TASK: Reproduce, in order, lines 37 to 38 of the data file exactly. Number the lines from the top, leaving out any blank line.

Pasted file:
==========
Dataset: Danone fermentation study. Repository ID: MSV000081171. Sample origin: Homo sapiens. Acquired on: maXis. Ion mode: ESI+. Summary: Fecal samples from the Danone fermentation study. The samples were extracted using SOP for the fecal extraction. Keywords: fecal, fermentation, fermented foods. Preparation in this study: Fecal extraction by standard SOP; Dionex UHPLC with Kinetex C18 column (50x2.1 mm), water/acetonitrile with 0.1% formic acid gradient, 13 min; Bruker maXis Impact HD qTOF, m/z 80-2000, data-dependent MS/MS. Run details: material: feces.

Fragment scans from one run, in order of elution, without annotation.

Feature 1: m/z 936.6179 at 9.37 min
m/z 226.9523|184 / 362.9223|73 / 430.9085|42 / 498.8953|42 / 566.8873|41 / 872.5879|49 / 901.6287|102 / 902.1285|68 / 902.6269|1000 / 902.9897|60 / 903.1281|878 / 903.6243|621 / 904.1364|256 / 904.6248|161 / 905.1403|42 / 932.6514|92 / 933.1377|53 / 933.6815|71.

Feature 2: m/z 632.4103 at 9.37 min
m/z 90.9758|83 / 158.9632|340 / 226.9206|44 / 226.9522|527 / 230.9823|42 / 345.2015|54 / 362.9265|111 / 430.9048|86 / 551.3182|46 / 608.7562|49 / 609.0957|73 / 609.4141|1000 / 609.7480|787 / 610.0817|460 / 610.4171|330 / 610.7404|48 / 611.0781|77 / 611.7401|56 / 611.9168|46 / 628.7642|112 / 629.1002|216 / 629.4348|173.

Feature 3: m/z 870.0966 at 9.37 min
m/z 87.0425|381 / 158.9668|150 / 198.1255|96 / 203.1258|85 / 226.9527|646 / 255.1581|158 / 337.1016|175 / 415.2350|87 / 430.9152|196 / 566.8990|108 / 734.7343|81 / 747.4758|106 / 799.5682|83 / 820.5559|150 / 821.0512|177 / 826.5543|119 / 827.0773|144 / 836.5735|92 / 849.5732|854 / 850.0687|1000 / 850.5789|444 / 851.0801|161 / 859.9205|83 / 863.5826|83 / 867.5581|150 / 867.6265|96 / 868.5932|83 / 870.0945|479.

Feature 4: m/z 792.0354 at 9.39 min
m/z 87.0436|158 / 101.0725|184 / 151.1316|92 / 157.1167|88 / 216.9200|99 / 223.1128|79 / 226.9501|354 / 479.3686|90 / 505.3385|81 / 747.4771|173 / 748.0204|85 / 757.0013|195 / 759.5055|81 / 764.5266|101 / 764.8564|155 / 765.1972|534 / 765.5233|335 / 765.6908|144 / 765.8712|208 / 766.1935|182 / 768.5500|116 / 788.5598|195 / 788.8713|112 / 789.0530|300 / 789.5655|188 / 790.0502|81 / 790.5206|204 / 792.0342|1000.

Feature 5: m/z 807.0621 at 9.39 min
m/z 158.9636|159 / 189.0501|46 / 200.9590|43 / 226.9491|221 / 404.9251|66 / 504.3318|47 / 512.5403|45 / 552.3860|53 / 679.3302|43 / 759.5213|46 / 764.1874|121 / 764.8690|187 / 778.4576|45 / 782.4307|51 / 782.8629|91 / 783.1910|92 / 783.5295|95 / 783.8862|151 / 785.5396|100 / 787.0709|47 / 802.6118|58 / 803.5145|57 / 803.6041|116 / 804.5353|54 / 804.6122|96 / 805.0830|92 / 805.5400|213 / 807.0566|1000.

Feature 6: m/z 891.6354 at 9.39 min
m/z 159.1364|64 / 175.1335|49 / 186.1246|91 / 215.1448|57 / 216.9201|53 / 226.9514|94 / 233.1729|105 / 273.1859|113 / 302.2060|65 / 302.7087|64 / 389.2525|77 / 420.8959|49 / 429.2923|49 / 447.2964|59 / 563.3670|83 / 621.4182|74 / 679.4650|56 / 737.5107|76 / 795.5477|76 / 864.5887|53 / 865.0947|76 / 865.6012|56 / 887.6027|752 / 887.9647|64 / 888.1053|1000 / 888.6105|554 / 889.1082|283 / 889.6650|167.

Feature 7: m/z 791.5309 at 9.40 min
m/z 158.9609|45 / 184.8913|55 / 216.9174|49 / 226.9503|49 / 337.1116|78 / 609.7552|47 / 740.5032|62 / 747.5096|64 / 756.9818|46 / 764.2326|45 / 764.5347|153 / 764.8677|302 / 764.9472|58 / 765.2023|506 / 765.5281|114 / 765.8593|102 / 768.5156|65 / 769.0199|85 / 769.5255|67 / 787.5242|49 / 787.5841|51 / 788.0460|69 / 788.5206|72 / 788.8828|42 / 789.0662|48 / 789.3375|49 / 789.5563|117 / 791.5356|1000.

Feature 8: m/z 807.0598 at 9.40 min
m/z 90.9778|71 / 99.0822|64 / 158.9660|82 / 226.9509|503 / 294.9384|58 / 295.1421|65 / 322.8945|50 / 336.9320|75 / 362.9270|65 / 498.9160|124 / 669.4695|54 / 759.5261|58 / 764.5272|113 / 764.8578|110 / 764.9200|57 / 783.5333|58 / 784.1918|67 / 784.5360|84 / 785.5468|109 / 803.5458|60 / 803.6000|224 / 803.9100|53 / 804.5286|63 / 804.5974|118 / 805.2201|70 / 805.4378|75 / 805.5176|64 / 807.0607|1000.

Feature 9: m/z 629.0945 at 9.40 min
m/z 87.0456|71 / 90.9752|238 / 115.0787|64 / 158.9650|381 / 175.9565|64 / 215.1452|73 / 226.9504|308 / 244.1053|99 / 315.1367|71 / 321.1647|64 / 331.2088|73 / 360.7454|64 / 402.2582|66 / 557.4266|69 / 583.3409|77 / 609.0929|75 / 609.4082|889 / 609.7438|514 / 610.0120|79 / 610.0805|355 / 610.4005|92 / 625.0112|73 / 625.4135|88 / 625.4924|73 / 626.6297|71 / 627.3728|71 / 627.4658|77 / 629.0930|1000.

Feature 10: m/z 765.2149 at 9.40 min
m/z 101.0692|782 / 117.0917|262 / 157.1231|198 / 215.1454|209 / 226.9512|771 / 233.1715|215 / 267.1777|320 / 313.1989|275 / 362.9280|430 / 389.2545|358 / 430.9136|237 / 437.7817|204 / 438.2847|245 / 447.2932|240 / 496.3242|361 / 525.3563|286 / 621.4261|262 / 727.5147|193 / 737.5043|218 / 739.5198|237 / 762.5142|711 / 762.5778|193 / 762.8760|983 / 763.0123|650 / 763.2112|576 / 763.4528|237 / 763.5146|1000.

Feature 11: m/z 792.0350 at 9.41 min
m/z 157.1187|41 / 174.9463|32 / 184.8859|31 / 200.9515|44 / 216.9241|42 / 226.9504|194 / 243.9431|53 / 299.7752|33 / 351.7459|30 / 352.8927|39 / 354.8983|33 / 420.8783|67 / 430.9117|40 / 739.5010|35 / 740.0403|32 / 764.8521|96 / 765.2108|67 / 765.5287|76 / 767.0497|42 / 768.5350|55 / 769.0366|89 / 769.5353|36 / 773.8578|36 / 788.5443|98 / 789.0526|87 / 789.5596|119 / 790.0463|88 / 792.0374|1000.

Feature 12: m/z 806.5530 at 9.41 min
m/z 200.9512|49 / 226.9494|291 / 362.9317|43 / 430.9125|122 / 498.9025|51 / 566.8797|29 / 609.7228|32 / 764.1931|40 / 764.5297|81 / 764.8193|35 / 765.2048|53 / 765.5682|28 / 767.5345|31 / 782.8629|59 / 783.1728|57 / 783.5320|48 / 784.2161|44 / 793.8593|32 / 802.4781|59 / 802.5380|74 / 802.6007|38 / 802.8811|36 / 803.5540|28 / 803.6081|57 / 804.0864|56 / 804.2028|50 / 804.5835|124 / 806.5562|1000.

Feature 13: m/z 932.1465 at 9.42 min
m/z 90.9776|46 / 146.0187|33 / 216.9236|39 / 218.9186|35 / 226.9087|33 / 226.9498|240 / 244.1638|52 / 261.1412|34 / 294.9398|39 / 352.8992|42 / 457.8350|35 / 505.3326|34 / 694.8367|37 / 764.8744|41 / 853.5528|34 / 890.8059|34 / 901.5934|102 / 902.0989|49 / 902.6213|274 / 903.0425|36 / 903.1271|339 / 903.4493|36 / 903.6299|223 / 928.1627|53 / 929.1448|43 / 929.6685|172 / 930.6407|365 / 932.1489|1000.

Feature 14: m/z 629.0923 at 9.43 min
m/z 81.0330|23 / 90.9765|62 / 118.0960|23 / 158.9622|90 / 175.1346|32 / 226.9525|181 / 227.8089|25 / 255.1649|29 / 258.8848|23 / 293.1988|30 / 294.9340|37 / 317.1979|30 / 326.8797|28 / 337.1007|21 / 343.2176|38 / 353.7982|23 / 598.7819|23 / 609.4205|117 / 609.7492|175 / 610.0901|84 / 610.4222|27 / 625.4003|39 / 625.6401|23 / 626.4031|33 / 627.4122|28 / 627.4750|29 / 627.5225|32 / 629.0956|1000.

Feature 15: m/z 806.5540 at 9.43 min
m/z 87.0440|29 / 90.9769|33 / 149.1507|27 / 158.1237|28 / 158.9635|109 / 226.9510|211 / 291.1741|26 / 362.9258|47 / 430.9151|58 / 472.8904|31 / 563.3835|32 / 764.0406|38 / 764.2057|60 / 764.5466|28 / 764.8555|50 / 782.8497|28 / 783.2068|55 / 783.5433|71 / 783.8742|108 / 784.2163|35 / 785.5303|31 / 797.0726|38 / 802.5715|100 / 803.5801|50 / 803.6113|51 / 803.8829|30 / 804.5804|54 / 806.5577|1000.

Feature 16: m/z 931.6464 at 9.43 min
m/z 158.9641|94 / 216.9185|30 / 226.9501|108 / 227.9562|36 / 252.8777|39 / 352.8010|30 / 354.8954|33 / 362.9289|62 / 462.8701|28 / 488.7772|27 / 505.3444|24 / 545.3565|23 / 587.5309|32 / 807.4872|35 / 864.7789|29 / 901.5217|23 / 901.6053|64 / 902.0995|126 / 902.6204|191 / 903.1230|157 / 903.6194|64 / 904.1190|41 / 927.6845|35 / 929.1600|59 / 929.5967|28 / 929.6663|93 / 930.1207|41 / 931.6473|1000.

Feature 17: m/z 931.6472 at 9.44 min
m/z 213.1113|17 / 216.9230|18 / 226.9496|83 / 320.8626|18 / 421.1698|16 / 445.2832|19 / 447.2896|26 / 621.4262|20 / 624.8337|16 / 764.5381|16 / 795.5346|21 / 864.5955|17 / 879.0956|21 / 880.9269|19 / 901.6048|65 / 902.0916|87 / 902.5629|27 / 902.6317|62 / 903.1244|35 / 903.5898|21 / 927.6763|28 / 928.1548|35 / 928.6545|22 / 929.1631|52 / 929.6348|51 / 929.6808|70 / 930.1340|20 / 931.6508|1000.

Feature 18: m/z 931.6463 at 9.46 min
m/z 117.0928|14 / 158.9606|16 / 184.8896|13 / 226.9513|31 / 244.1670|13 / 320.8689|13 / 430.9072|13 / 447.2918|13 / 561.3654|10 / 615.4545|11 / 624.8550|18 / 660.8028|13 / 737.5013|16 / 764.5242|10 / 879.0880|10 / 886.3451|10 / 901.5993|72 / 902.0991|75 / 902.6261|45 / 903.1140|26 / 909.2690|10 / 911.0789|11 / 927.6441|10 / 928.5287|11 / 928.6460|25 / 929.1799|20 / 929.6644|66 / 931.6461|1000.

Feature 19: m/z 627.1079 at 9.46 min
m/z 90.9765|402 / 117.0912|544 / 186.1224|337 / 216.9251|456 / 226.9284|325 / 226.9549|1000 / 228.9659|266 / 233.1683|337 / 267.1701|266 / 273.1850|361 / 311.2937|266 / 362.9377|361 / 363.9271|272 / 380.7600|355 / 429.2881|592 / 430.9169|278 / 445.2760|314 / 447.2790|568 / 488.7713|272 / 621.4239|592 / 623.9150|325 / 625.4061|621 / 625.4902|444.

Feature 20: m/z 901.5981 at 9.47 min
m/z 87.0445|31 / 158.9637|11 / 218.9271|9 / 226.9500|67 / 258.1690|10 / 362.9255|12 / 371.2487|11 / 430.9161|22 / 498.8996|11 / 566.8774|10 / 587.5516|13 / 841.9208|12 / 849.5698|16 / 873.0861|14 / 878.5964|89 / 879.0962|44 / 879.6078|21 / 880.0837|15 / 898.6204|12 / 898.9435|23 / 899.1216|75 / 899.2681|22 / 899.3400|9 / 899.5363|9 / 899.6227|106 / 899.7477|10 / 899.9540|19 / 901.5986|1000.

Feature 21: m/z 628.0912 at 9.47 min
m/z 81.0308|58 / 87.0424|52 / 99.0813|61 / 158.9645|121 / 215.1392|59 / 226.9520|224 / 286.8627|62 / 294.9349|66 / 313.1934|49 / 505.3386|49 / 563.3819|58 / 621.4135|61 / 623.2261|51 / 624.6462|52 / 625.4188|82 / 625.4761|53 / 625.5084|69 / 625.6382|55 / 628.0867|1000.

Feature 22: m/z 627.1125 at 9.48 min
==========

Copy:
Feature 18: m/z 931.6463 at 9.46 min
m/z 117.0928|14 / 158.9606|16 / 184.8896|13 / 226.9513|31 / 244.1670|13 / 320.8689|13 / 430.9072|13 / 447.2918|13 / 561.3654|10 / 615.4545|11 / 624.8550|18 / 660.8028|13 / 737.5013|16 / 764.5242|10 / 879.0880|10 / 886.3451|10 / 901.5993|72 / 902.0991|75 / 902.6261|45 / 903.1140|26 / 909.2690|10 / 911.0789|11 / 927.6441|10 / 928.5287|11 / 928.6460|25 / 929.1799|20 / 929.6644|66 / 931.6461|1000.